Has there been a more influential Hindi film in the last decade than director Anurag Kashyap’s Gangs of Wasseypur? No matter where you look—streaming, advertisements, memes—you’ll notice the crime drama’s lasting impact. At a time when most films, including some of the biggest hits, are forgotten after their opening weekends, Gangs of Wasseypur is the definition of cult success.
Kashyap has always had a knack for spotting talent, both in front of and behind the camera. But thanks to its sprawling length and a stadium’s worth of speaking roles, Gangs of Wasseypur had room for everybody. Actors who are now regarded as among the finest of their generation appeared in the film–either in blink-and-miss parts, or in starring roles.
For Nawazuddin Siddiqui, it was the film that catapulted him to international recognition, and made him a viable leading man in an industry that had so far relegated actors who look like him to the fringes. Siddiqui, who played the vengeful layabout Faizal in the film, would go on to achieve greater success with the Netflix series Sacred Games, director Ritesh Batra’s The Lunchbox and Photograph, and Sudhir Mishra’s Serious Men.
Jaideep Ahlawat, whose Shahid Khan set the plot of the film into motion, became a bonafide streaming star with a lead role in Prime Video’s Patal Lok. Vineet Kumar Singh, who played Danish in the film, would later be cast as the lead in Kashyap’s boxing drama Mukkabaaz, and after that, land a starring role in a show produced by Shah Rukh Khan’s Red Chillies Entertainment. Pankaj Tripathi, who played the hitman Sultan Qureshi in the film, is now among the most in-demand actors in the Hindi film industry, thanks to the success that he has achieved on streaming shows such as Mirzapur and Criminal Justice, and with box office hits such as Stree—which would reunite him with another GoW co-star, Rajkummar Rao—and Bareilly Ki Barfi. “We actors didn’t even know how the film was shot. The only thing we were aware of was the story. Only Anurag, the captain of the ship, knew what he was crafting. All of us would just do what he asked us to,” Tripathi said about the film to Hindustan Times in 2017.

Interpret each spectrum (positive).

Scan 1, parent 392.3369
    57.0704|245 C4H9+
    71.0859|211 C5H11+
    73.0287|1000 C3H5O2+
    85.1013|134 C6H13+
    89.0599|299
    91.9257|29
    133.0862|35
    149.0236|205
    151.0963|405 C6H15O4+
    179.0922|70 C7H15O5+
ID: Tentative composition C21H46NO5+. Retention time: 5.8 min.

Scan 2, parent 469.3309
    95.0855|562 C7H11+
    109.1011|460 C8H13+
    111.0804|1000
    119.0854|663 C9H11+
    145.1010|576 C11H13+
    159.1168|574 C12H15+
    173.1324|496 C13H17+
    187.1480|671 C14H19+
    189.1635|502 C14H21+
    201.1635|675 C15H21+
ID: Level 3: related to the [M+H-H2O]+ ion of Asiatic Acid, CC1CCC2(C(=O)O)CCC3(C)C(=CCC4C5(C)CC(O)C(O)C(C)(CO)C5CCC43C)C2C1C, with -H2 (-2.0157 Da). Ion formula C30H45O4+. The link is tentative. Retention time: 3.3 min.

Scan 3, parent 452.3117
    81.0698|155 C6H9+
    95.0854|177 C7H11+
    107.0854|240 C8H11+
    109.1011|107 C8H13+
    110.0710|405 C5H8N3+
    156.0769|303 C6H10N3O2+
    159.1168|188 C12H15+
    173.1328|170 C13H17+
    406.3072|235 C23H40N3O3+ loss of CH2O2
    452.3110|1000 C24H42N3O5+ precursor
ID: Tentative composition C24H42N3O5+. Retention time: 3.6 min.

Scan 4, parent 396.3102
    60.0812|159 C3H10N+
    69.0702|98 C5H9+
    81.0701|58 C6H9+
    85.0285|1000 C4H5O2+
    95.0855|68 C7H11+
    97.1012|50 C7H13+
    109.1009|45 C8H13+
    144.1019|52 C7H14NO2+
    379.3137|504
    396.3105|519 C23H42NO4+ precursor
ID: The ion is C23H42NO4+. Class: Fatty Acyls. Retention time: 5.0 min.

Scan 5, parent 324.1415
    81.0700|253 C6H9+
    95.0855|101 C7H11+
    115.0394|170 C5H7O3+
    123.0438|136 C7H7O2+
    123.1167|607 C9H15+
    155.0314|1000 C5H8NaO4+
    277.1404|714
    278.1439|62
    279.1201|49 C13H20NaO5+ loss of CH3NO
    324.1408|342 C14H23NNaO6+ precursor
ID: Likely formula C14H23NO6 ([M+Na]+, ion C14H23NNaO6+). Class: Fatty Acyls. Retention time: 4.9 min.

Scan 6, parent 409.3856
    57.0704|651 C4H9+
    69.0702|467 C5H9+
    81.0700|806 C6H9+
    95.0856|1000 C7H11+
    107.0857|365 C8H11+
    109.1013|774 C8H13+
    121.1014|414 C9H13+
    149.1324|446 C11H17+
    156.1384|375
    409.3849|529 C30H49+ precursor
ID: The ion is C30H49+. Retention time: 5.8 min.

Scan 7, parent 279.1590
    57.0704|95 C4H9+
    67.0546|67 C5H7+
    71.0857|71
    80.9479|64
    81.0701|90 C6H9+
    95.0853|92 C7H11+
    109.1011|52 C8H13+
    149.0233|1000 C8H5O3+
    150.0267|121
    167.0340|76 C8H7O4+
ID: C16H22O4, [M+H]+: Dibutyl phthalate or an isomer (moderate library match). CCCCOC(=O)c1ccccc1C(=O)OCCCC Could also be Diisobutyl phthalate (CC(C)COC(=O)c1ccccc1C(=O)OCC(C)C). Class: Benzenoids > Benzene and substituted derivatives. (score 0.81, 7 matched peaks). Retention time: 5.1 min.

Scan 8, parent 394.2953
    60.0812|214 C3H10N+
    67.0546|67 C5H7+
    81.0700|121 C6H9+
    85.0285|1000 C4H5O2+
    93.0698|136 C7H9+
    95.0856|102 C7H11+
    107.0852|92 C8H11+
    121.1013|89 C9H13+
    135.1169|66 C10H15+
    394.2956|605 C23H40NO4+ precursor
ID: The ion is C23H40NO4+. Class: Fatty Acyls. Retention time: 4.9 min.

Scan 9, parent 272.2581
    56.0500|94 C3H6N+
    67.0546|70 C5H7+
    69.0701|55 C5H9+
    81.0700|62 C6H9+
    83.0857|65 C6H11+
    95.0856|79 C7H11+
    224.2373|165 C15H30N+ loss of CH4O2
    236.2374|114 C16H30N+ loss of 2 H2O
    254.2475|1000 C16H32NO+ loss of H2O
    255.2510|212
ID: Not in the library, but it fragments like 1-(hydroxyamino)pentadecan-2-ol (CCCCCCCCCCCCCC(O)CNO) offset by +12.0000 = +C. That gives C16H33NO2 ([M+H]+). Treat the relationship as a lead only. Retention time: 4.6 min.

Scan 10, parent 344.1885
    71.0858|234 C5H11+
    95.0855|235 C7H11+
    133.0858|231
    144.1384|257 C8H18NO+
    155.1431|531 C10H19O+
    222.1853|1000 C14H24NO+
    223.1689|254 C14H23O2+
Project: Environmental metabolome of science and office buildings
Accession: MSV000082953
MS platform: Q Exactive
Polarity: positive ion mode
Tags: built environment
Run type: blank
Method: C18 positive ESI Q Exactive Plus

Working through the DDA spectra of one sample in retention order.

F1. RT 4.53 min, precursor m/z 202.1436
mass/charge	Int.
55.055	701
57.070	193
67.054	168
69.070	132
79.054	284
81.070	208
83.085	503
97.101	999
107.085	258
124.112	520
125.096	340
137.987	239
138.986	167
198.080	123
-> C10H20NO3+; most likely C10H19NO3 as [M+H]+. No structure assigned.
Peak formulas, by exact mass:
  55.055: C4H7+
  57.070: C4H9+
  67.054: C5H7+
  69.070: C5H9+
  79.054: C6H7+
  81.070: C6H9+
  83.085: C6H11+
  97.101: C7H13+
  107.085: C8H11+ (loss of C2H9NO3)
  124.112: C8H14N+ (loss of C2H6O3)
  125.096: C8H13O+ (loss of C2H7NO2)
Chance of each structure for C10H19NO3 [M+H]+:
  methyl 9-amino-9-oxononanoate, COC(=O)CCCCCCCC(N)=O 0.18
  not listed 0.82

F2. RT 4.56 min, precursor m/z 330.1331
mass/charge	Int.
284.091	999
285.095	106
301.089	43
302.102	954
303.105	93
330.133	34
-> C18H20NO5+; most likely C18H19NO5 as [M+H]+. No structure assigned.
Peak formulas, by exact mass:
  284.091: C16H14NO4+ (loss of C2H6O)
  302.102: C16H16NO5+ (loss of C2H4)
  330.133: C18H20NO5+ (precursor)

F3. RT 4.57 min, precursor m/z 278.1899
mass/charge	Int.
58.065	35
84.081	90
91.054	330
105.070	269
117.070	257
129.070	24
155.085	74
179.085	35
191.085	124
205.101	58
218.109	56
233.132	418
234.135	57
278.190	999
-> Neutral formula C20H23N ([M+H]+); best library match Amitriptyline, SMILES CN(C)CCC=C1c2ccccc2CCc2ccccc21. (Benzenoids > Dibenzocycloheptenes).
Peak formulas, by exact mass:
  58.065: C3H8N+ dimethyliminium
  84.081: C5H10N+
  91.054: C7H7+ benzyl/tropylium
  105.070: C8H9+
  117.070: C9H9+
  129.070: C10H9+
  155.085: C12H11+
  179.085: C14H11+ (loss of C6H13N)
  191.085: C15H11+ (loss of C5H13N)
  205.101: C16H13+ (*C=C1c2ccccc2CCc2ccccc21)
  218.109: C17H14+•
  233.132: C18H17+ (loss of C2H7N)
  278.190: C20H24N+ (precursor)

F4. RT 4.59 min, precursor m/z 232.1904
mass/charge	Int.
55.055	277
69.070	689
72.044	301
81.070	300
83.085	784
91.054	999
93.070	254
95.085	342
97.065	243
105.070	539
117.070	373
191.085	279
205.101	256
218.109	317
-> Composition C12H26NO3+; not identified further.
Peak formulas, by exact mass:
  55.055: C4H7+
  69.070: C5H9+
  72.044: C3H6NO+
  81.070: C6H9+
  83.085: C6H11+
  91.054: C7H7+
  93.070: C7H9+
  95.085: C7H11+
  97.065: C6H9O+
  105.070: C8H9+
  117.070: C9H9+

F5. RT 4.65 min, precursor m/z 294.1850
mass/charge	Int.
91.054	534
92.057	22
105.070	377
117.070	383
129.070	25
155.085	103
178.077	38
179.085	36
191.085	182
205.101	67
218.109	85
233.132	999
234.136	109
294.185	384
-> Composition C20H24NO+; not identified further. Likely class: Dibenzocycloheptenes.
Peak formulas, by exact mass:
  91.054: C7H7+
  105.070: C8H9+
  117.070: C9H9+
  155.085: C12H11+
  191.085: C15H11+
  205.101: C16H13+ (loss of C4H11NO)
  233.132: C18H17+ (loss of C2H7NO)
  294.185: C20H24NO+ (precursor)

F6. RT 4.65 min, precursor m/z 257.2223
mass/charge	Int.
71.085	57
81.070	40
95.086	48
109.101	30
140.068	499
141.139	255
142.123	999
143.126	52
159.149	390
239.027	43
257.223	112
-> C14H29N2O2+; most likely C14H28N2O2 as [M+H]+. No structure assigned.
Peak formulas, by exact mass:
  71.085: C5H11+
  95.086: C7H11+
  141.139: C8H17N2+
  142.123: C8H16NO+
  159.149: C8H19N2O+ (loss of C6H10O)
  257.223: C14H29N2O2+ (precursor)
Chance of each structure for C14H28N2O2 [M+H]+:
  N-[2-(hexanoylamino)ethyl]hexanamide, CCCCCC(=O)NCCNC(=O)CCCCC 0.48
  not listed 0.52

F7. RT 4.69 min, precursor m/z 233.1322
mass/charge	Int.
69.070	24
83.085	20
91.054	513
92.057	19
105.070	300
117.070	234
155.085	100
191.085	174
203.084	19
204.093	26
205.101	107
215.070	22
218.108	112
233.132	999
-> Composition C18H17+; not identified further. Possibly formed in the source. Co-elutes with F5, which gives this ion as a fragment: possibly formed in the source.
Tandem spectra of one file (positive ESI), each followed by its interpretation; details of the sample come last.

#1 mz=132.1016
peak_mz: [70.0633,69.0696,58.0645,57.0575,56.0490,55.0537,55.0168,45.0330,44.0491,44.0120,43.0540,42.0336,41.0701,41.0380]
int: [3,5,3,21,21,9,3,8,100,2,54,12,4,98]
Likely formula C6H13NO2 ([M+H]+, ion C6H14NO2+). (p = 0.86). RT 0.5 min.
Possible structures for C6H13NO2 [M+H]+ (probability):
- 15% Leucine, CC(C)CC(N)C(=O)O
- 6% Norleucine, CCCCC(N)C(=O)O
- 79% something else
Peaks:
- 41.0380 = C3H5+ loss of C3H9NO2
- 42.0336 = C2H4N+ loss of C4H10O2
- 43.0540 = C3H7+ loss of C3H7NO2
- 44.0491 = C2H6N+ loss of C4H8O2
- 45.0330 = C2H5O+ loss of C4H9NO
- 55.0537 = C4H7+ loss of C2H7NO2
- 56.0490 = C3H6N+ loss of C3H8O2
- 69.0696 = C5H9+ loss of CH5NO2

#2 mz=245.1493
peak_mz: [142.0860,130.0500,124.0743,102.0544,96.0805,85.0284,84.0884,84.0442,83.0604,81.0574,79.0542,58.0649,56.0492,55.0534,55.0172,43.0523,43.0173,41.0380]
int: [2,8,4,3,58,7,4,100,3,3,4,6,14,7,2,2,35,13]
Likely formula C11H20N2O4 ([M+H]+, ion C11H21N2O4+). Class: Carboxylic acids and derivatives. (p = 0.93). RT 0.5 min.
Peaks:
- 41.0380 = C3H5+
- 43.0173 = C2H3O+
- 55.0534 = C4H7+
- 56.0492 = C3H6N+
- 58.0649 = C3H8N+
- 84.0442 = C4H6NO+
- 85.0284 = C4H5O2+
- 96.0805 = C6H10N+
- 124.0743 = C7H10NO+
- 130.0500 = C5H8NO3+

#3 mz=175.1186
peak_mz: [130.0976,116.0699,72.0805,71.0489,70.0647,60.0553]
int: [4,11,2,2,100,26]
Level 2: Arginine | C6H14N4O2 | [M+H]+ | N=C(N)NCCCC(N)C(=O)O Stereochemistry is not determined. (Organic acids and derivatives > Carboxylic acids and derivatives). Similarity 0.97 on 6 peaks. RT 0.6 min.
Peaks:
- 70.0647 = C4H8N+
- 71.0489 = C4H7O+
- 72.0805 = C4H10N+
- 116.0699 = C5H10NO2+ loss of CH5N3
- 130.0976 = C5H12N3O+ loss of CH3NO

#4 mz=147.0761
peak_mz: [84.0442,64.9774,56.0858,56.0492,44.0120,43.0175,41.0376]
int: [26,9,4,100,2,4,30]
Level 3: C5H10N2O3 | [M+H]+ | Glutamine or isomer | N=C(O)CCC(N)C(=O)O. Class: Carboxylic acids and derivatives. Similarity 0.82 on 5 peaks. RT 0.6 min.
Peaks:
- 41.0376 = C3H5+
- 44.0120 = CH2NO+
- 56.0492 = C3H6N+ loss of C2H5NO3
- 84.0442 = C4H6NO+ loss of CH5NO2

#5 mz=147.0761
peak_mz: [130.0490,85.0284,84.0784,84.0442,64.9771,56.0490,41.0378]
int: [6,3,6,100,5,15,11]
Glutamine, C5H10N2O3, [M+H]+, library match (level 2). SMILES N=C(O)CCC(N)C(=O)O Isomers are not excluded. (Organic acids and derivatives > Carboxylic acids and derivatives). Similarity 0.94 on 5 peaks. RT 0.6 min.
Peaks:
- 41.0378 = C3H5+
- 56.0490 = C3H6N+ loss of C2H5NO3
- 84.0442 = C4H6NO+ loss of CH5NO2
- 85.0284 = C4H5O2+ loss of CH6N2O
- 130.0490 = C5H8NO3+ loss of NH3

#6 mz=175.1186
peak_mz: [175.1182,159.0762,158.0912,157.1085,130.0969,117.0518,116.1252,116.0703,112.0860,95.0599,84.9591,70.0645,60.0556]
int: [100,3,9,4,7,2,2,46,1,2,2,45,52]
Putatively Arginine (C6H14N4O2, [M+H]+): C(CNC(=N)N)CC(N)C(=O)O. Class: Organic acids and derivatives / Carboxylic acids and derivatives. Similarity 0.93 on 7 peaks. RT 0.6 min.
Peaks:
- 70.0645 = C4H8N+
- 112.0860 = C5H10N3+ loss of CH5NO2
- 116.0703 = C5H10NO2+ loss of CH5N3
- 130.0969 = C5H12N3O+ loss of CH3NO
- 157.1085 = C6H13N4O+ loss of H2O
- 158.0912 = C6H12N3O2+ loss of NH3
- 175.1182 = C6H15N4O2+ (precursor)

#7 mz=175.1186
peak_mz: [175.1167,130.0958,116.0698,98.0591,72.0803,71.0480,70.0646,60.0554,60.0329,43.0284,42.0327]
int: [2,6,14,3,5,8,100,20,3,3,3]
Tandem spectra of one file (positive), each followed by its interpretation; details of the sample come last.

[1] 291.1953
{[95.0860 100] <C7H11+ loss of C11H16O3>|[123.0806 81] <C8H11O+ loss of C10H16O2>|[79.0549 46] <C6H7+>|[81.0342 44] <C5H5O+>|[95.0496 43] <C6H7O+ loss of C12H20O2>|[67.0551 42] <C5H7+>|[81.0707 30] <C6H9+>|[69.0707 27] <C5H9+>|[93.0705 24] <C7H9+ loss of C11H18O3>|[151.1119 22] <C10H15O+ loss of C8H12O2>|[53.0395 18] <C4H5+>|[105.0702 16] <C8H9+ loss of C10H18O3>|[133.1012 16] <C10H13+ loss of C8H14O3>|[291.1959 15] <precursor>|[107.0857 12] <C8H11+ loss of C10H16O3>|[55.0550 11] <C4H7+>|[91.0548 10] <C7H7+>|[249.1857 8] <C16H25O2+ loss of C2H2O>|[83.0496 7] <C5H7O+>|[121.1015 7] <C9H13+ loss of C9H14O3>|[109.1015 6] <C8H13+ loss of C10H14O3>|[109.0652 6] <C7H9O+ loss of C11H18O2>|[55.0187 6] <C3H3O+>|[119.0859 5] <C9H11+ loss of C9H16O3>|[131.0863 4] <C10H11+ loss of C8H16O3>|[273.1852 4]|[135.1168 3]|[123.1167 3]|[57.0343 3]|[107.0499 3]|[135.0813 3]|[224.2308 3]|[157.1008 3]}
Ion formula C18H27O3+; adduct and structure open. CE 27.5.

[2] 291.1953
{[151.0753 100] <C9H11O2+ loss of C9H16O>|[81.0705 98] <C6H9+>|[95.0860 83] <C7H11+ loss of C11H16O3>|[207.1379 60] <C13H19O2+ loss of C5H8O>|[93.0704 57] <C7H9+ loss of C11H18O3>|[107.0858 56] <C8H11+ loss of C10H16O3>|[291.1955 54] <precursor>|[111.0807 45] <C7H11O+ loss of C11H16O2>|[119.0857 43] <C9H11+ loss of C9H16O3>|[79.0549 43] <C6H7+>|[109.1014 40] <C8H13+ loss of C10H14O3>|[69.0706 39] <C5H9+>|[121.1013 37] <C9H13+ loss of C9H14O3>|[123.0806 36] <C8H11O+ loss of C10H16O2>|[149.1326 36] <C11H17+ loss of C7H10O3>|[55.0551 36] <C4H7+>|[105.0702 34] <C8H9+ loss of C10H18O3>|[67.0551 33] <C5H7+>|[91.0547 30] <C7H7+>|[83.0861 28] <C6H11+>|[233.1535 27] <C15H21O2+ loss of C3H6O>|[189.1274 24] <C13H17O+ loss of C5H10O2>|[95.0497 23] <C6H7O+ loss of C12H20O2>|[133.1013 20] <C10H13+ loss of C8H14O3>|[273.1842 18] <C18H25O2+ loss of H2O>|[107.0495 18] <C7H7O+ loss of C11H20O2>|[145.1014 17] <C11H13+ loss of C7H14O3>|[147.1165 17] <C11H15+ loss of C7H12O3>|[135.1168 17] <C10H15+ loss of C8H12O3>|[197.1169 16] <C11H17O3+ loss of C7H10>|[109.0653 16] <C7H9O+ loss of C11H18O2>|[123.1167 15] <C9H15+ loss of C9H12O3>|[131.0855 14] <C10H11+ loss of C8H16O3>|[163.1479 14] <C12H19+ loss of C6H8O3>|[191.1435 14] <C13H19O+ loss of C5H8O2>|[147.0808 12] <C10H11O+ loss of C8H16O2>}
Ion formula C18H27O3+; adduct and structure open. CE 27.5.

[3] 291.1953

We forget, but even Manoj Bajpayee, who played the lead in the first part of the film, wasn’t the Manoj Bajpayee that we now know. His career was in limbo, and without GoW’s success, there would be no re-emergence. There would be no role of a lifetime in The Family Man.
Behind the camera, Sneha Khanwalkar’s eclectic soundtrack, whose bangers are still popular today, pushed the boundaries of what could be achieved in a Bollywood album.
Kashyap has often said that the film’s enduring popularity was both a blessing and a curse. For the longest time, he was expected only to produce other GoW clones. In a recent interview with Mint Lounge, he said that the film’s success—even though Viacom officially calls it a ‘flop’, ‘derailed’ his career in a strange way. “Everything I do is compared to that. It confuses me, because I do not want to make another gangster movie,” he said.